Common Cuckoo (Cuculus canorus)
Common Cuckoo Bird Information & Facts
As early as the middle of April, one may hear the familiar melodious call of the male common cuckoo, returned to his breeding grounds from far-off tropical or southern Africa. The females, who arrive a week or ten days later, do not make this characteristic call, but a sound resembling that of the woodpecker.
Length: 33 cm. The male and female have like plumage.
Voice: The male’s call sounds like ‘cuc-coo’, the female’s like ‘kwickkwick-kwick’; the cry of the young resembles ‘tseetseetsee’.
Size of Egg: 19.7—26.4 X 14.7—18.8 mm. The eggs show marked variation in colouring.
Common Cuckoo Bird Habitat
Common Cuckoos often return to the same breeding grounds for several years in succession, and may be found in woods, field groves, large parks, overgrown graveyards as well as thickets beside water or even in large reed beds.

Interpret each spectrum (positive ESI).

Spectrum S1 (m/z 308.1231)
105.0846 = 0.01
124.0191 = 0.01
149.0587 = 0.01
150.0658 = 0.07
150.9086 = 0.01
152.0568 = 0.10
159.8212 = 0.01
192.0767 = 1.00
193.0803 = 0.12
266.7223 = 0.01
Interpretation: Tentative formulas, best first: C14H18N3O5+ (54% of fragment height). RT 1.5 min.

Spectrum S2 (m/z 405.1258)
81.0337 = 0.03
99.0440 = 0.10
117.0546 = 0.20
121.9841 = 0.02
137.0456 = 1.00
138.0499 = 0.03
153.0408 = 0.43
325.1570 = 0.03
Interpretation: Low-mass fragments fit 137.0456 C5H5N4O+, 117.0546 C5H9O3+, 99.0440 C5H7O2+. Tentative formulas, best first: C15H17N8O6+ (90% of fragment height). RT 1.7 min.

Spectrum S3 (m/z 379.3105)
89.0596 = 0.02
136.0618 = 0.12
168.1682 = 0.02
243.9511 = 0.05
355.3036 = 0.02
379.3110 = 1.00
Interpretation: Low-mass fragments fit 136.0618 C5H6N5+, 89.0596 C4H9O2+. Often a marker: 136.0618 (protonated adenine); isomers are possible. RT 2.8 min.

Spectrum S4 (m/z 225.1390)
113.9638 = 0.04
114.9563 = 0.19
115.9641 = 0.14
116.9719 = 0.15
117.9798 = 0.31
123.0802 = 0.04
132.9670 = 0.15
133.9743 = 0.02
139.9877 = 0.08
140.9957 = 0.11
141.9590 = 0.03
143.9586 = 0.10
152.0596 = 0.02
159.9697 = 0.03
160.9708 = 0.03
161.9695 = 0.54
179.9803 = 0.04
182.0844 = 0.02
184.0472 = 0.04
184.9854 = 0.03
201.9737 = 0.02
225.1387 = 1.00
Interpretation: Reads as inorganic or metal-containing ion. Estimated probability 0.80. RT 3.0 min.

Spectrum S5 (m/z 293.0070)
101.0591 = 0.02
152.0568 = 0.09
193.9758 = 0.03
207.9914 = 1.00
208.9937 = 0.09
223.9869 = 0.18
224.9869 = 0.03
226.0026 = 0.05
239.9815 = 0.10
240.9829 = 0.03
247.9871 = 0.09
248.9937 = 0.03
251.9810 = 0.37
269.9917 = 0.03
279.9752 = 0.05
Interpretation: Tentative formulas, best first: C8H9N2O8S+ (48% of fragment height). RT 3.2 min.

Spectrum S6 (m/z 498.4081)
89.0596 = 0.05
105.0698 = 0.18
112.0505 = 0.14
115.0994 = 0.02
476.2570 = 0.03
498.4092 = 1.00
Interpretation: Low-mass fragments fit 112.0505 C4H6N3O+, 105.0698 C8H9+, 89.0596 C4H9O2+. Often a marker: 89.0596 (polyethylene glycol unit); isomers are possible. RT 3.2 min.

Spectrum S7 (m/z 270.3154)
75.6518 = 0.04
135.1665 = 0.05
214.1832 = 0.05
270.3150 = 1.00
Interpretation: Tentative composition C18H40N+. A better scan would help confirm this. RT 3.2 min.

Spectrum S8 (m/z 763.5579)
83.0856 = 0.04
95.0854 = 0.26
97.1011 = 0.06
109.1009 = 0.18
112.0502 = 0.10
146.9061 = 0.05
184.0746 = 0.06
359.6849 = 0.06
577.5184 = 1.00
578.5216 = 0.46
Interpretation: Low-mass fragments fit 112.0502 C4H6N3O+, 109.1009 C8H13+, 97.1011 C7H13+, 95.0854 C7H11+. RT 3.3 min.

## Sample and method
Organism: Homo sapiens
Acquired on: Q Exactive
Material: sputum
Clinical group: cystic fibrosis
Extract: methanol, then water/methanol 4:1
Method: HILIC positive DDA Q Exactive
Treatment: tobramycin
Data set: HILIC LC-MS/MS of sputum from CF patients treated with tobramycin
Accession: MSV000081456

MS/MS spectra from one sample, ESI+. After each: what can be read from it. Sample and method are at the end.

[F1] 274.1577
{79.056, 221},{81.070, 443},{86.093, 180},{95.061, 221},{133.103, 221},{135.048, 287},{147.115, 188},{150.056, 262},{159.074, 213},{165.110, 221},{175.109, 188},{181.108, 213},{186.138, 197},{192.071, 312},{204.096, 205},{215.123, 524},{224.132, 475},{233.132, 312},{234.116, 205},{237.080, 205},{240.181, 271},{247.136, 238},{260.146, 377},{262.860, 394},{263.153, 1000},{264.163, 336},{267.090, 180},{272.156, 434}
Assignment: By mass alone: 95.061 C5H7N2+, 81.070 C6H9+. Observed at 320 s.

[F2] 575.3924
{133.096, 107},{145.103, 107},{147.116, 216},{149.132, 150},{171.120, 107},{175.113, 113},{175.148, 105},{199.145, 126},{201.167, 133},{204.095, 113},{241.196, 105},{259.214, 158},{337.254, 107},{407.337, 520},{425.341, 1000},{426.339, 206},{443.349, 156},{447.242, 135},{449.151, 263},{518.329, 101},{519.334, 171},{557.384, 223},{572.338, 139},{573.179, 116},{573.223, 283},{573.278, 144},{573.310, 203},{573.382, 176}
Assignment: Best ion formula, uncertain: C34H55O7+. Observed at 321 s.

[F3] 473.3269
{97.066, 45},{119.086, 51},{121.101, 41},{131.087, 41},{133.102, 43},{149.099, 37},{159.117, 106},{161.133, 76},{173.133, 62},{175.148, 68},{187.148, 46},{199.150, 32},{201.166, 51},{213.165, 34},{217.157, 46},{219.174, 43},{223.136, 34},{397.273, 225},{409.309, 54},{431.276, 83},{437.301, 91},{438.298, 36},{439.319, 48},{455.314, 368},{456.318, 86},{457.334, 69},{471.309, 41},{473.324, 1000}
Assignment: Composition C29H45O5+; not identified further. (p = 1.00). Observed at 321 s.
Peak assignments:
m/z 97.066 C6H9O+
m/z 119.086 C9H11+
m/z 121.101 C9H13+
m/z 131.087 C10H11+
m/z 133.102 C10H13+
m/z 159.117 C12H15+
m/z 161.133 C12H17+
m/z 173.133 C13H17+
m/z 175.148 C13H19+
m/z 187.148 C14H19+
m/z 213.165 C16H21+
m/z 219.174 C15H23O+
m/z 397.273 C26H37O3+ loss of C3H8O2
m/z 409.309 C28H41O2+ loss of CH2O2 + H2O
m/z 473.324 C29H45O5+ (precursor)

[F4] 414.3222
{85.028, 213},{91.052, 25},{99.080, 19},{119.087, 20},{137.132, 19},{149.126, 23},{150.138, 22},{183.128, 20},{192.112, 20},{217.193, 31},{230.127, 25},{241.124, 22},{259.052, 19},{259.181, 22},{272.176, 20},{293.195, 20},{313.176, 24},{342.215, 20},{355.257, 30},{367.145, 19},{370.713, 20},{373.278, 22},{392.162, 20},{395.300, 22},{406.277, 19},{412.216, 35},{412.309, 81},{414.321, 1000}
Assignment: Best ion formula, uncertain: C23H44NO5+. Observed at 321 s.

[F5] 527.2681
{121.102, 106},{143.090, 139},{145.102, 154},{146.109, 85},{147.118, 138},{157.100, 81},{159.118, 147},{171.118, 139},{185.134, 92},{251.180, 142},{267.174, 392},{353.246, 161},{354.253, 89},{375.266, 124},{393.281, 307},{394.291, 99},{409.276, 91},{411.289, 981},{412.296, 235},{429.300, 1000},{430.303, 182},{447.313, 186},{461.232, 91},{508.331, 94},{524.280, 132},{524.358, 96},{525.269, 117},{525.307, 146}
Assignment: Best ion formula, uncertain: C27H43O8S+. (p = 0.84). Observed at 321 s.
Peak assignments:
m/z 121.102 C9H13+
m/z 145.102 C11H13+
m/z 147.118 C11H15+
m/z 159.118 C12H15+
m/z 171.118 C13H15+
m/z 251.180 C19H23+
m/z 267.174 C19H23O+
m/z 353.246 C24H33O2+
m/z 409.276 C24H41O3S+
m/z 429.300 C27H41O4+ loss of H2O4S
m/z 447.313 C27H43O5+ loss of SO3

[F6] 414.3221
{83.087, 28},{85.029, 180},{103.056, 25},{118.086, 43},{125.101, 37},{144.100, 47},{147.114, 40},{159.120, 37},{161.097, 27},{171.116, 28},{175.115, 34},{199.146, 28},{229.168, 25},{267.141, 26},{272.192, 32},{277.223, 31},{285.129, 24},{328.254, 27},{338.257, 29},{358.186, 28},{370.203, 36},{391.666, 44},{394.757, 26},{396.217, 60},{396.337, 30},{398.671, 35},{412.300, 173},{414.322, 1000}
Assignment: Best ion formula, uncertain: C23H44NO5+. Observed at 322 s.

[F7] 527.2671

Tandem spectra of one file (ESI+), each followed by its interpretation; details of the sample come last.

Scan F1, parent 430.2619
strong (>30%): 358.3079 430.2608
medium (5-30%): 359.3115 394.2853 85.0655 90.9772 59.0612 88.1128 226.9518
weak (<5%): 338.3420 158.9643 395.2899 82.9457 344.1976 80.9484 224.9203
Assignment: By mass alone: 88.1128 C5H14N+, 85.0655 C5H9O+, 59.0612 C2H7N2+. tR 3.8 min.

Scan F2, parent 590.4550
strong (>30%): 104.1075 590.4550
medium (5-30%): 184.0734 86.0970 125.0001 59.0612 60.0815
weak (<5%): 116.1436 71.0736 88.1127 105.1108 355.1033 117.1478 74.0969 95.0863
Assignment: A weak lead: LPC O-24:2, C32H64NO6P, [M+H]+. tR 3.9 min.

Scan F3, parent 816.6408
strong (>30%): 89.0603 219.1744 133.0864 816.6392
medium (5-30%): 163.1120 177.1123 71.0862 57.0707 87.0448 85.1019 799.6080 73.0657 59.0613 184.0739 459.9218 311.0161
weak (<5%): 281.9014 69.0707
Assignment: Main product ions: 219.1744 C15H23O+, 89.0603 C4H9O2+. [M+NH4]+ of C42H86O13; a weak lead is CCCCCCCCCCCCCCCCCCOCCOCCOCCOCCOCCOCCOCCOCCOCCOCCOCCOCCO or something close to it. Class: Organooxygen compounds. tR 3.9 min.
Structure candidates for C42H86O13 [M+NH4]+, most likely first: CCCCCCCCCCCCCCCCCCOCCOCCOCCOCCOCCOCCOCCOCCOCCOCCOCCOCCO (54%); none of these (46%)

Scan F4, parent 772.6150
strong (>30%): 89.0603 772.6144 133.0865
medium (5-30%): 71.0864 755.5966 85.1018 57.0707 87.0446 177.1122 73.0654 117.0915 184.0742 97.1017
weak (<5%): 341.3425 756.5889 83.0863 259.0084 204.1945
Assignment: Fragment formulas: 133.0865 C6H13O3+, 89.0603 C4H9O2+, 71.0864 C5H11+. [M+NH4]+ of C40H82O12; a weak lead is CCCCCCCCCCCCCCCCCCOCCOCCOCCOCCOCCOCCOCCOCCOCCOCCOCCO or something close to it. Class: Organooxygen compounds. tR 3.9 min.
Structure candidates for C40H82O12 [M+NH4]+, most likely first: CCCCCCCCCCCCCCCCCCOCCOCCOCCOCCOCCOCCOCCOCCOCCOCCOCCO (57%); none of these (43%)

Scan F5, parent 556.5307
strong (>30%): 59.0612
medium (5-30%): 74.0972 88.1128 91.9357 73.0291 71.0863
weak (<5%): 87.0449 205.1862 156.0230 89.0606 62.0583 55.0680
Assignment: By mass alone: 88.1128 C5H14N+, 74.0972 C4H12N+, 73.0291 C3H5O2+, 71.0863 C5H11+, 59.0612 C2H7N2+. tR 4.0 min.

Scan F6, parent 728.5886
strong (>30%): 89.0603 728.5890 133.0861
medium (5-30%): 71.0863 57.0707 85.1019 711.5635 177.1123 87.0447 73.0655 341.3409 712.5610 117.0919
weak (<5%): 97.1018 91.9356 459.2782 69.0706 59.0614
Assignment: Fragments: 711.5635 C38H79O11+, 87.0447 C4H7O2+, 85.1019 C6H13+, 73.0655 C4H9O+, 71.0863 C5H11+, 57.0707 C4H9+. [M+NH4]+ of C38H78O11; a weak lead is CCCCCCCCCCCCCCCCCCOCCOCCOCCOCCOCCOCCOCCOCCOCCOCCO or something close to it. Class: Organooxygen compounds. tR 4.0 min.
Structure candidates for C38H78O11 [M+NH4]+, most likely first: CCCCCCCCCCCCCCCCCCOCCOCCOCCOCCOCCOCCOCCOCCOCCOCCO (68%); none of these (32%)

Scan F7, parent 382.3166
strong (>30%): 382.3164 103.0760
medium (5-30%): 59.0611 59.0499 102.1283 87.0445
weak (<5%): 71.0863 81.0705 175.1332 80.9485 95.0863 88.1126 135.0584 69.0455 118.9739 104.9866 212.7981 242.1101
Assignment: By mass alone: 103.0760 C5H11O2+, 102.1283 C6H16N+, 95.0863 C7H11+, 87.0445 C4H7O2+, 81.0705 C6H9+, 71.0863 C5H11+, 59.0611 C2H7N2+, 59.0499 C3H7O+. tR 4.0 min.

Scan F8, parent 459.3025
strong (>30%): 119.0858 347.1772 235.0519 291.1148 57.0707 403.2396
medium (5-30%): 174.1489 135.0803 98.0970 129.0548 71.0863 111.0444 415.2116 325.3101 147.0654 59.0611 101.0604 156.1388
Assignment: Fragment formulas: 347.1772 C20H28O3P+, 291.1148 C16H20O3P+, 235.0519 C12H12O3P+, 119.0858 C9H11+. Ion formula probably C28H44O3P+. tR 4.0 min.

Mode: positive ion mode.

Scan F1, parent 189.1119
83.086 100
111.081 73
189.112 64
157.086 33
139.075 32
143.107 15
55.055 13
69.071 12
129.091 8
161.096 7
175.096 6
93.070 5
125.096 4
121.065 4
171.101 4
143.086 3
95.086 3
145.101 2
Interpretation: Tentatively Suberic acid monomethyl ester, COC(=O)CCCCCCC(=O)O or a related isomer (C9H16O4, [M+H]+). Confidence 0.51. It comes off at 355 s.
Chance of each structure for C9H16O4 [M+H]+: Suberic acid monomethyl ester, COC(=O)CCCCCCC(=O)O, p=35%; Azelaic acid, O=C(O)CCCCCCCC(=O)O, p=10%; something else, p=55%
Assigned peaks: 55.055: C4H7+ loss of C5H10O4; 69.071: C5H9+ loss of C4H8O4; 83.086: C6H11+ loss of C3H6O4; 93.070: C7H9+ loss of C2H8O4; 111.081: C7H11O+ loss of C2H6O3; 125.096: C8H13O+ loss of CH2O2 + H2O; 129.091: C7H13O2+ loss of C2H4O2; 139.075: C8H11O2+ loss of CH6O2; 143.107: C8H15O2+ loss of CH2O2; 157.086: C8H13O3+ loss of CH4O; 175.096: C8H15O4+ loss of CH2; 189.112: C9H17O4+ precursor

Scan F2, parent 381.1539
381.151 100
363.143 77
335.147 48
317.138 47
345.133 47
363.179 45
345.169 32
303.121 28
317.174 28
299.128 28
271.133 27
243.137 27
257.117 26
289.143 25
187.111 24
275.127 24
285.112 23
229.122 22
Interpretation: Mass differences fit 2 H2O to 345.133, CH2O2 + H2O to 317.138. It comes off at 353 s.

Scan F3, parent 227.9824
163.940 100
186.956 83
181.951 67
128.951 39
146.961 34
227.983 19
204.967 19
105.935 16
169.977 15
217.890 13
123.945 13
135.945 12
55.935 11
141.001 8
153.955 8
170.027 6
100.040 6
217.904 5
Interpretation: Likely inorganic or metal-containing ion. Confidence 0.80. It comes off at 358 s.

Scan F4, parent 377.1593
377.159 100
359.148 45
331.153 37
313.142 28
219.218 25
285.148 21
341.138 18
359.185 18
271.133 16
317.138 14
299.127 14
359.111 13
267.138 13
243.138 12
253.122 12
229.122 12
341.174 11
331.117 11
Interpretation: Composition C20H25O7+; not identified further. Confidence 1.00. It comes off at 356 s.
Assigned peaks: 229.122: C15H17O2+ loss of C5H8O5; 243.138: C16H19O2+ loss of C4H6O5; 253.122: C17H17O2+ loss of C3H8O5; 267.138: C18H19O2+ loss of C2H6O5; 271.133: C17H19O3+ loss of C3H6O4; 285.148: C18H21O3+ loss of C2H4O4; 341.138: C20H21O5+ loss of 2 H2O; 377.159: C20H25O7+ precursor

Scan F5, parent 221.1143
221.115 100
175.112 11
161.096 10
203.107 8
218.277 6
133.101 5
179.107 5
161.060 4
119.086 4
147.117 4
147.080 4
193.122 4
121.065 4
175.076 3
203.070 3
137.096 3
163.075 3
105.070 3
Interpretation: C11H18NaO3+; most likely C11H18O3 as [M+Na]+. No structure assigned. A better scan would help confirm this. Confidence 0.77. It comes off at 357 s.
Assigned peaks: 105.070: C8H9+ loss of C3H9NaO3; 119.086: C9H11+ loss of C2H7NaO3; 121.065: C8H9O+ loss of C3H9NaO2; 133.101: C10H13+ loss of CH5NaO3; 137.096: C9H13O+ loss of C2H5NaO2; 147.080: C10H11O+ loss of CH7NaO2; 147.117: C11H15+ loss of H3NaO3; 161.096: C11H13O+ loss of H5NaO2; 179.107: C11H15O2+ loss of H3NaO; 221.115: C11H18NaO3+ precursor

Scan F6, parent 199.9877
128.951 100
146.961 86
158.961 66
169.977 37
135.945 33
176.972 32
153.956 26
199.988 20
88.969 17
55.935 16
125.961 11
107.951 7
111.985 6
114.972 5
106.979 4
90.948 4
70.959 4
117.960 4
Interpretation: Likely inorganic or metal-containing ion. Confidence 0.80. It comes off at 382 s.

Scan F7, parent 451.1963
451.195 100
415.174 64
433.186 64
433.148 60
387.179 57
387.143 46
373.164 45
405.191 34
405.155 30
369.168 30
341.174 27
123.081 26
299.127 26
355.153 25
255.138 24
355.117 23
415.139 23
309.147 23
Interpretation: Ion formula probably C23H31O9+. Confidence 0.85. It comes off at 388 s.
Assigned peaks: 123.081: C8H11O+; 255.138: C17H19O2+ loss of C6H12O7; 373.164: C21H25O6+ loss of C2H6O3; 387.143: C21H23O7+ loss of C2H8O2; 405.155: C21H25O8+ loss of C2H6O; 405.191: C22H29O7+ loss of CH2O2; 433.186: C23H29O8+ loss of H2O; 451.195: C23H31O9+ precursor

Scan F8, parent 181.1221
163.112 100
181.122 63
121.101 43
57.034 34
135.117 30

The female roams her territory seeking small songbirds’ nests and, when she finds one that is suitable, removes any eggs it might contain, depositing her own in their stead, usually similar in colouring to those of the host.
From May to July one hen lays about 15 to 20 eggs, each in a different nest. An individual cuckoo lays eggs of like coloration, but often markedly different from those of other cuckoos. The period of incubation is 12 days and, on hatching, the young common cuckoo soon tumbles all the eggs and even the rightful progeny of its foster parents out of the nest.
The newly hatched cuckoo is completely naked and has very sensitive sensory cells on its back that, during the first four days, react to contact with any foreign object in the nest, including both eggs and the hatched offspring of the foster parents. Adult cuckoos feed on hairy caterpillars. In late July or early September, the cuckoo leaves the breeding areas for its winter quarters.